Share This Page

Libyan leader under pressure to step down

| Saturday, Sept. 7, 2013, 5:54 p.m.

TRIPOLI, Libya — Libya's prime minister heard increasing calls for his ouster on Saturday as strikes by government employees at oil export terminals cost the North African country more than $5 billion.

Bilqasim Shindeer el-Shibany, a board member of Libya's National Oil Corp., said oil exports almost entirely have stopped. Late last month, officials said exports were about 300,000 barrels per day, down dramatically from pre-war levels in early 2011.

Adding to the government's woes, the capital, Tripoli, has been hit with water cuts for three days and electricity outages for the past few months that last for about four hours daily.

Prime Minister Ali Zidan has struggled to rein in the combustible mix of tribal feuds, disgruntled employees and renegade militias fueling the crisis.

The nation's nascent police and army have been unable to secure the country since the eight-month-long civil war in 2011 that toppled dictator Moammar Gadhafi.

The closure of onshore oil facilities has driven down production to just 130,000 barrels per day, Libya's Deputy Oil Minister Omar el-Shakmak told reporters last week.

An official of National Oil Corp. said that figure had risen slightly by the end of the week to 150,000 barrels per day, less than 10 percent of its pre-war levels. He spoke on condition of anonymity as he was not authorized to speak to the media.

Libya was producing 1.6 million barrels of oil per day under Gadhafi and was exporting about 1.2 million barrels daily.

TribLIVE commenting policy

You are solely responsible for your comments and by using TribLive.com you agree to our Terms of Service.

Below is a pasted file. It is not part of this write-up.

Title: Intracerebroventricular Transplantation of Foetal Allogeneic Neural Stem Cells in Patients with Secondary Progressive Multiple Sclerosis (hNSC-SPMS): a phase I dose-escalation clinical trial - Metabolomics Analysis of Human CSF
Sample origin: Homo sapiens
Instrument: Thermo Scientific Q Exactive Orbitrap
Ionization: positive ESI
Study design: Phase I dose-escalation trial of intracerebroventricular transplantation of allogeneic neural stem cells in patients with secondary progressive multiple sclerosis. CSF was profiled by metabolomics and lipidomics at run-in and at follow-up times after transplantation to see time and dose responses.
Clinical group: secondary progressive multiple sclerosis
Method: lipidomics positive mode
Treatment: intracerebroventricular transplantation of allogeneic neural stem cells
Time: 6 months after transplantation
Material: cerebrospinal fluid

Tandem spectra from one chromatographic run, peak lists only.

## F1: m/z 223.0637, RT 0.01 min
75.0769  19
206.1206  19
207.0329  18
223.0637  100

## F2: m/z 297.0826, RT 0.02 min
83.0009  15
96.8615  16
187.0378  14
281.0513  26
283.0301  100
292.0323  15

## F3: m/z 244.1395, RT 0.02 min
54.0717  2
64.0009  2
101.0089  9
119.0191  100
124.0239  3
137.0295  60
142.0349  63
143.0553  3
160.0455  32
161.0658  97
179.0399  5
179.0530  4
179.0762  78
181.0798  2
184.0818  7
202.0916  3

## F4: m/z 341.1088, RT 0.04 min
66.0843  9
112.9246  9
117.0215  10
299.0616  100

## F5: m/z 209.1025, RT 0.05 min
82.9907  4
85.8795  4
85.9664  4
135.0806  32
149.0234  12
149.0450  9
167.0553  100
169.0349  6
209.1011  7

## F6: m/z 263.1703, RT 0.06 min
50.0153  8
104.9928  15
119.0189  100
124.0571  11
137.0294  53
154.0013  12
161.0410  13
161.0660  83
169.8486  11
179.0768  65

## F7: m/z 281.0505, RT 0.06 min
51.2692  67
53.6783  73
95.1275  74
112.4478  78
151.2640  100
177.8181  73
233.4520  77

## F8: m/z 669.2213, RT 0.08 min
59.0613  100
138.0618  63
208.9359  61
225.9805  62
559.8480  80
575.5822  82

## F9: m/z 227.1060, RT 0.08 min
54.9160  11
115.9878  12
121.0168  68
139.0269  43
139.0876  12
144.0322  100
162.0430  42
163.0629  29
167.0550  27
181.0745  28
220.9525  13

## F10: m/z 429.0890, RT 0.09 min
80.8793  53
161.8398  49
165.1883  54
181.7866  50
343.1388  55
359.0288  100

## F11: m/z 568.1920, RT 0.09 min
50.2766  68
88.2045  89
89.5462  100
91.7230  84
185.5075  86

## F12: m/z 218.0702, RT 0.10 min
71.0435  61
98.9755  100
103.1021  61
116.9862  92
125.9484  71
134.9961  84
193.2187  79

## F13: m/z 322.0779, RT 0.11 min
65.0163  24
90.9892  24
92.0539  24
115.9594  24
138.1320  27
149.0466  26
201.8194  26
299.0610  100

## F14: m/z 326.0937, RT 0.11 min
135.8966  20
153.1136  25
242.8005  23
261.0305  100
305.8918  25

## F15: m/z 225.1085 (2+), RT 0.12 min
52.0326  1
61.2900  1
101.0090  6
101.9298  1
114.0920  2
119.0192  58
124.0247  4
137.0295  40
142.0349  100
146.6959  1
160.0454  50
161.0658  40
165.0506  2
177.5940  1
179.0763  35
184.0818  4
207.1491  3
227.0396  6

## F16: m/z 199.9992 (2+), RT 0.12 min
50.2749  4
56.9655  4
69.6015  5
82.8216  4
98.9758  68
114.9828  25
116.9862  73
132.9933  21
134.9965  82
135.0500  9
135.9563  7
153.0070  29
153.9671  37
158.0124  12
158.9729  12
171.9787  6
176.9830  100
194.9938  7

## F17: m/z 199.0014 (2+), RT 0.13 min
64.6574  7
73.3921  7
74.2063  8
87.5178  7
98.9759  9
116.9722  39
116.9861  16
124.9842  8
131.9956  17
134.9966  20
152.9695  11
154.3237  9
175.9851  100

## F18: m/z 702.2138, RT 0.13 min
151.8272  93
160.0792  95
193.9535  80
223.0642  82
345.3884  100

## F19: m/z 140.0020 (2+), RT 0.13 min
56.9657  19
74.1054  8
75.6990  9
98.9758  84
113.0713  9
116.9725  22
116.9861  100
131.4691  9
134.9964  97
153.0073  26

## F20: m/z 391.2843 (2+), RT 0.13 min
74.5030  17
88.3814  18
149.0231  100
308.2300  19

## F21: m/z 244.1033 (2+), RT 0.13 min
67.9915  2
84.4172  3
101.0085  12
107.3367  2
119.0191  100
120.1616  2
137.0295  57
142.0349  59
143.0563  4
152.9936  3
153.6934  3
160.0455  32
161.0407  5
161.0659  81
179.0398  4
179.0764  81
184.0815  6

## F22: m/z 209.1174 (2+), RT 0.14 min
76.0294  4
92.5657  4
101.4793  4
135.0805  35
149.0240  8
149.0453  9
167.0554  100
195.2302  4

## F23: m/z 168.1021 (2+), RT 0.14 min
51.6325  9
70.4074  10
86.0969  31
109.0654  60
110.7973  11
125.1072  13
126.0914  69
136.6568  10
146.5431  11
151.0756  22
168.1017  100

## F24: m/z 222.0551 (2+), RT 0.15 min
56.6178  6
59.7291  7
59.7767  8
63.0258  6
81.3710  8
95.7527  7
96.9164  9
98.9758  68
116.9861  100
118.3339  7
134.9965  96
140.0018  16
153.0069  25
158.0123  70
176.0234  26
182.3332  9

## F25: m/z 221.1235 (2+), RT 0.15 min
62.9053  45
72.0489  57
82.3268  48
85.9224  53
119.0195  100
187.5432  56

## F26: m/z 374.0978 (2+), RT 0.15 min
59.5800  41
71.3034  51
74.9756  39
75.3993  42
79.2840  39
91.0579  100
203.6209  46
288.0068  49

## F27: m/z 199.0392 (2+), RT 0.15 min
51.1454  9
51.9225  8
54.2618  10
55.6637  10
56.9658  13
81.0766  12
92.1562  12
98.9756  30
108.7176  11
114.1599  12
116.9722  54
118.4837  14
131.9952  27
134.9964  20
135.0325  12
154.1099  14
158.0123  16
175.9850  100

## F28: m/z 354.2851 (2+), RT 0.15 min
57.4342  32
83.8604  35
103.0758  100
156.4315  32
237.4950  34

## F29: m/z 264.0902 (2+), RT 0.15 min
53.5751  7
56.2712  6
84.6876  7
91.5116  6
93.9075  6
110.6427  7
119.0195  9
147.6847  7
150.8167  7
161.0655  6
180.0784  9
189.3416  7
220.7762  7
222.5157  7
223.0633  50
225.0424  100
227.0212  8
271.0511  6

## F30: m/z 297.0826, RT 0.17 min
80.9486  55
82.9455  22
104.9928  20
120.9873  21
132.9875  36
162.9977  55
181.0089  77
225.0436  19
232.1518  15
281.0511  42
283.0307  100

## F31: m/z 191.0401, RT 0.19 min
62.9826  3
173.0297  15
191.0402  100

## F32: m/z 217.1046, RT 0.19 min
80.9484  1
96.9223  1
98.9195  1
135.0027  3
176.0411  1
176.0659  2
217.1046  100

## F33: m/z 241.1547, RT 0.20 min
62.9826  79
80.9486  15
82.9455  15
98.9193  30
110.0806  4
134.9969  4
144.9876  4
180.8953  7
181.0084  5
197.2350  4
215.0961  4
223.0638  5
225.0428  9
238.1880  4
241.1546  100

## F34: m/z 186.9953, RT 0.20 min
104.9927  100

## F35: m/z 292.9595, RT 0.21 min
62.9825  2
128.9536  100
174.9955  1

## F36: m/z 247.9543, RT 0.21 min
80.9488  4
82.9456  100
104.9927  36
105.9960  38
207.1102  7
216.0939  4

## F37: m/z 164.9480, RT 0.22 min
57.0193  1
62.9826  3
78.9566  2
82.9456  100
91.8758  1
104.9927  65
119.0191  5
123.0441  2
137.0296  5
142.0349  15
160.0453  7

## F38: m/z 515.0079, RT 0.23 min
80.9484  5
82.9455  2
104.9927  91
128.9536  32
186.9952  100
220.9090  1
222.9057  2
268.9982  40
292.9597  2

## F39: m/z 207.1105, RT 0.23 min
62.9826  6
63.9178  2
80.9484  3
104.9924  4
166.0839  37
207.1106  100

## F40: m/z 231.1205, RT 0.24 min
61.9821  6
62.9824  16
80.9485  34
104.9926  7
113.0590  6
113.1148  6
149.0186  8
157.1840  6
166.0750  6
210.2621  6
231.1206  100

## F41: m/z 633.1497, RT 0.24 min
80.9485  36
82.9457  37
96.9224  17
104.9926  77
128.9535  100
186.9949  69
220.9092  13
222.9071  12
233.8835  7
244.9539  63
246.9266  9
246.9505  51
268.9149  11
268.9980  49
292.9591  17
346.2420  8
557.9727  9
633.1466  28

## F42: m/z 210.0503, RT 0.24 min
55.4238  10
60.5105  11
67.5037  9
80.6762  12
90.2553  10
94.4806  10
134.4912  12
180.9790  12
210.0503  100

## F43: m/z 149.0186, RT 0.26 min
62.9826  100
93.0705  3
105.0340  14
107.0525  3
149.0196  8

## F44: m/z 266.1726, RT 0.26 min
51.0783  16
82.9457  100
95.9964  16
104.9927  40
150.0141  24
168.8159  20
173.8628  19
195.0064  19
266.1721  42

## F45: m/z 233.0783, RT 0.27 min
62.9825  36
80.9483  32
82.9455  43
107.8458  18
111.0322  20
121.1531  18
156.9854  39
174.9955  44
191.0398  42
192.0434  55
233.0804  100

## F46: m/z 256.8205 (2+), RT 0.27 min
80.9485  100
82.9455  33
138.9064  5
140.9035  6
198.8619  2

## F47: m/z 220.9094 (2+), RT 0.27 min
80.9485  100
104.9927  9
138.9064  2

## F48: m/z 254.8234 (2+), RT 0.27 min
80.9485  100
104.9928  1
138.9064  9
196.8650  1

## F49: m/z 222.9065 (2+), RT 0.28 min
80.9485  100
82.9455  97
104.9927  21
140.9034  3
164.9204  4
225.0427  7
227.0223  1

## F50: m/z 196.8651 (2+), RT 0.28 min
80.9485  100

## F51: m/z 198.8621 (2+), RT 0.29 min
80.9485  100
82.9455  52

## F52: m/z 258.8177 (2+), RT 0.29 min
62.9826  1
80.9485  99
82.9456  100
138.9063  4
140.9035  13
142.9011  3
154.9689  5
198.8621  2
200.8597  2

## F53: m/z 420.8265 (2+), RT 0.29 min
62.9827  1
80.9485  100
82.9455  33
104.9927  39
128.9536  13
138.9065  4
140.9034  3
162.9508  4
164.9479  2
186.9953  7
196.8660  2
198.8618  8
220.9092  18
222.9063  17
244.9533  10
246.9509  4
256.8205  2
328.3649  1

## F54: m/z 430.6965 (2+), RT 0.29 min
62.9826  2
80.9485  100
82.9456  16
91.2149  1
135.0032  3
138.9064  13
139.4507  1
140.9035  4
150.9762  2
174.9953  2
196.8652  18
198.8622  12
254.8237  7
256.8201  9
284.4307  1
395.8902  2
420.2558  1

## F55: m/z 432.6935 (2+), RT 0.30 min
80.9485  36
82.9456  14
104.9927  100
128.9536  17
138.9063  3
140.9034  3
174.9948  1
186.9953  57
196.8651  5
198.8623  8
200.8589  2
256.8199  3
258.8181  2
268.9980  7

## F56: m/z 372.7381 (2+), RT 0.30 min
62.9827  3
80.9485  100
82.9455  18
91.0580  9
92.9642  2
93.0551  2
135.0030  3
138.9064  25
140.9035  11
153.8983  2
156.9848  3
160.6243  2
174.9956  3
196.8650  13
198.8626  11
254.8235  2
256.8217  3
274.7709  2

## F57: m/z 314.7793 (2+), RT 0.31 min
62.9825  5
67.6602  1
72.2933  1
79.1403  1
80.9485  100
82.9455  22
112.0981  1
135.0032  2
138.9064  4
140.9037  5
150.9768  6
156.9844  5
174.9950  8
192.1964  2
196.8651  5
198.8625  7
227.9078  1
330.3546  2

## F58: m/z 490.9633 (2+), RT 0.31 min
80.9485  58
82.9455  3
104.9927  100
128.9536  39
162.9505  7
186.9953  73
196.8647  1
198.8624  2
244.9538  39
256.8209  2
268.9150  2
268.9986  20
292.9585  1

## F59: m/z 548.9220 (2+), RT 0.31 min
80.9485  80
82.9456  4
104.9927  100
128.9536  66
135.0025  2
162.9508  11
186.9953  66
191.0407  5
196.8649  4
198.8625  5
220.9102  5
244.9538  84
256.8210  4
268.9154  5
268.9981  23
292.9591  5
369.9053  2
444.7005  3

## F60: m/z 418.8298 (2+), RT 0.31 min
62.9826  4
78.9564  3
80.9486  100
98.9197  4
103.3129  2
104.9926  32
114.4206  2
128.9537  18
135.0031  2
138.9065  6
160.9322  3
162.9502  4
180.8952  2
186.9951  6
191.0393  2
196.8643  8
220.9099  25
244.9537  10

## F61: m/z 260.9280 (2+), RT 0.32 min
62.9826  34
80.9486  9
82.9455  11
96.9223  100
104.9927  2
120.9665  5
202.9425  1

We moderate comments. Our goal is to provide substantive commentary for a general readership. By screening submissions, we provide a space where readers can share intelligent and informed commentary that enhances the quality of our news and information.

While most comments will be posted if they are on-topic and not abusive, moderating decisions are subjective. We will make them as carefully and consistently as we can. Because of the volume of reader comments, we cannot review individual moderation decisions with readers.

We value thoughtful comments representing a range of views that make their point quickly and politely. We make an effort to protect discussions from repeated comments either by the same reader or different readers

We follow the same standards for taste as the daily newspaper. A few things we won't tolerate: personal attacks, obscenity, vulgarity, profanity (including expletives and letters followed by dashes), commercial promotion, impersonations, incoherence, proselytizing and SHOUTING. Don't include URLs to Web sites.

We do not edit comments. They are either approved or deleted. We reserve the right to edit a comment that is quoted or excerpted in an article. In this case, we may fix spelling and punctuation.

We welcome strong opinions and criticism of our work, but we don't want comments to become bogged down with discussions of our policies and we will moderate accordingly.

We appreciate it when readers and people quoted in articles or blog posts point out errors of fact or emphasis and will investigate all assertions. But these suggestions should be sent via e-mail. To avoid distracting other readers, we won't publish comments that suggest a correction. Instead, corrections will be made in a blog post or in an article.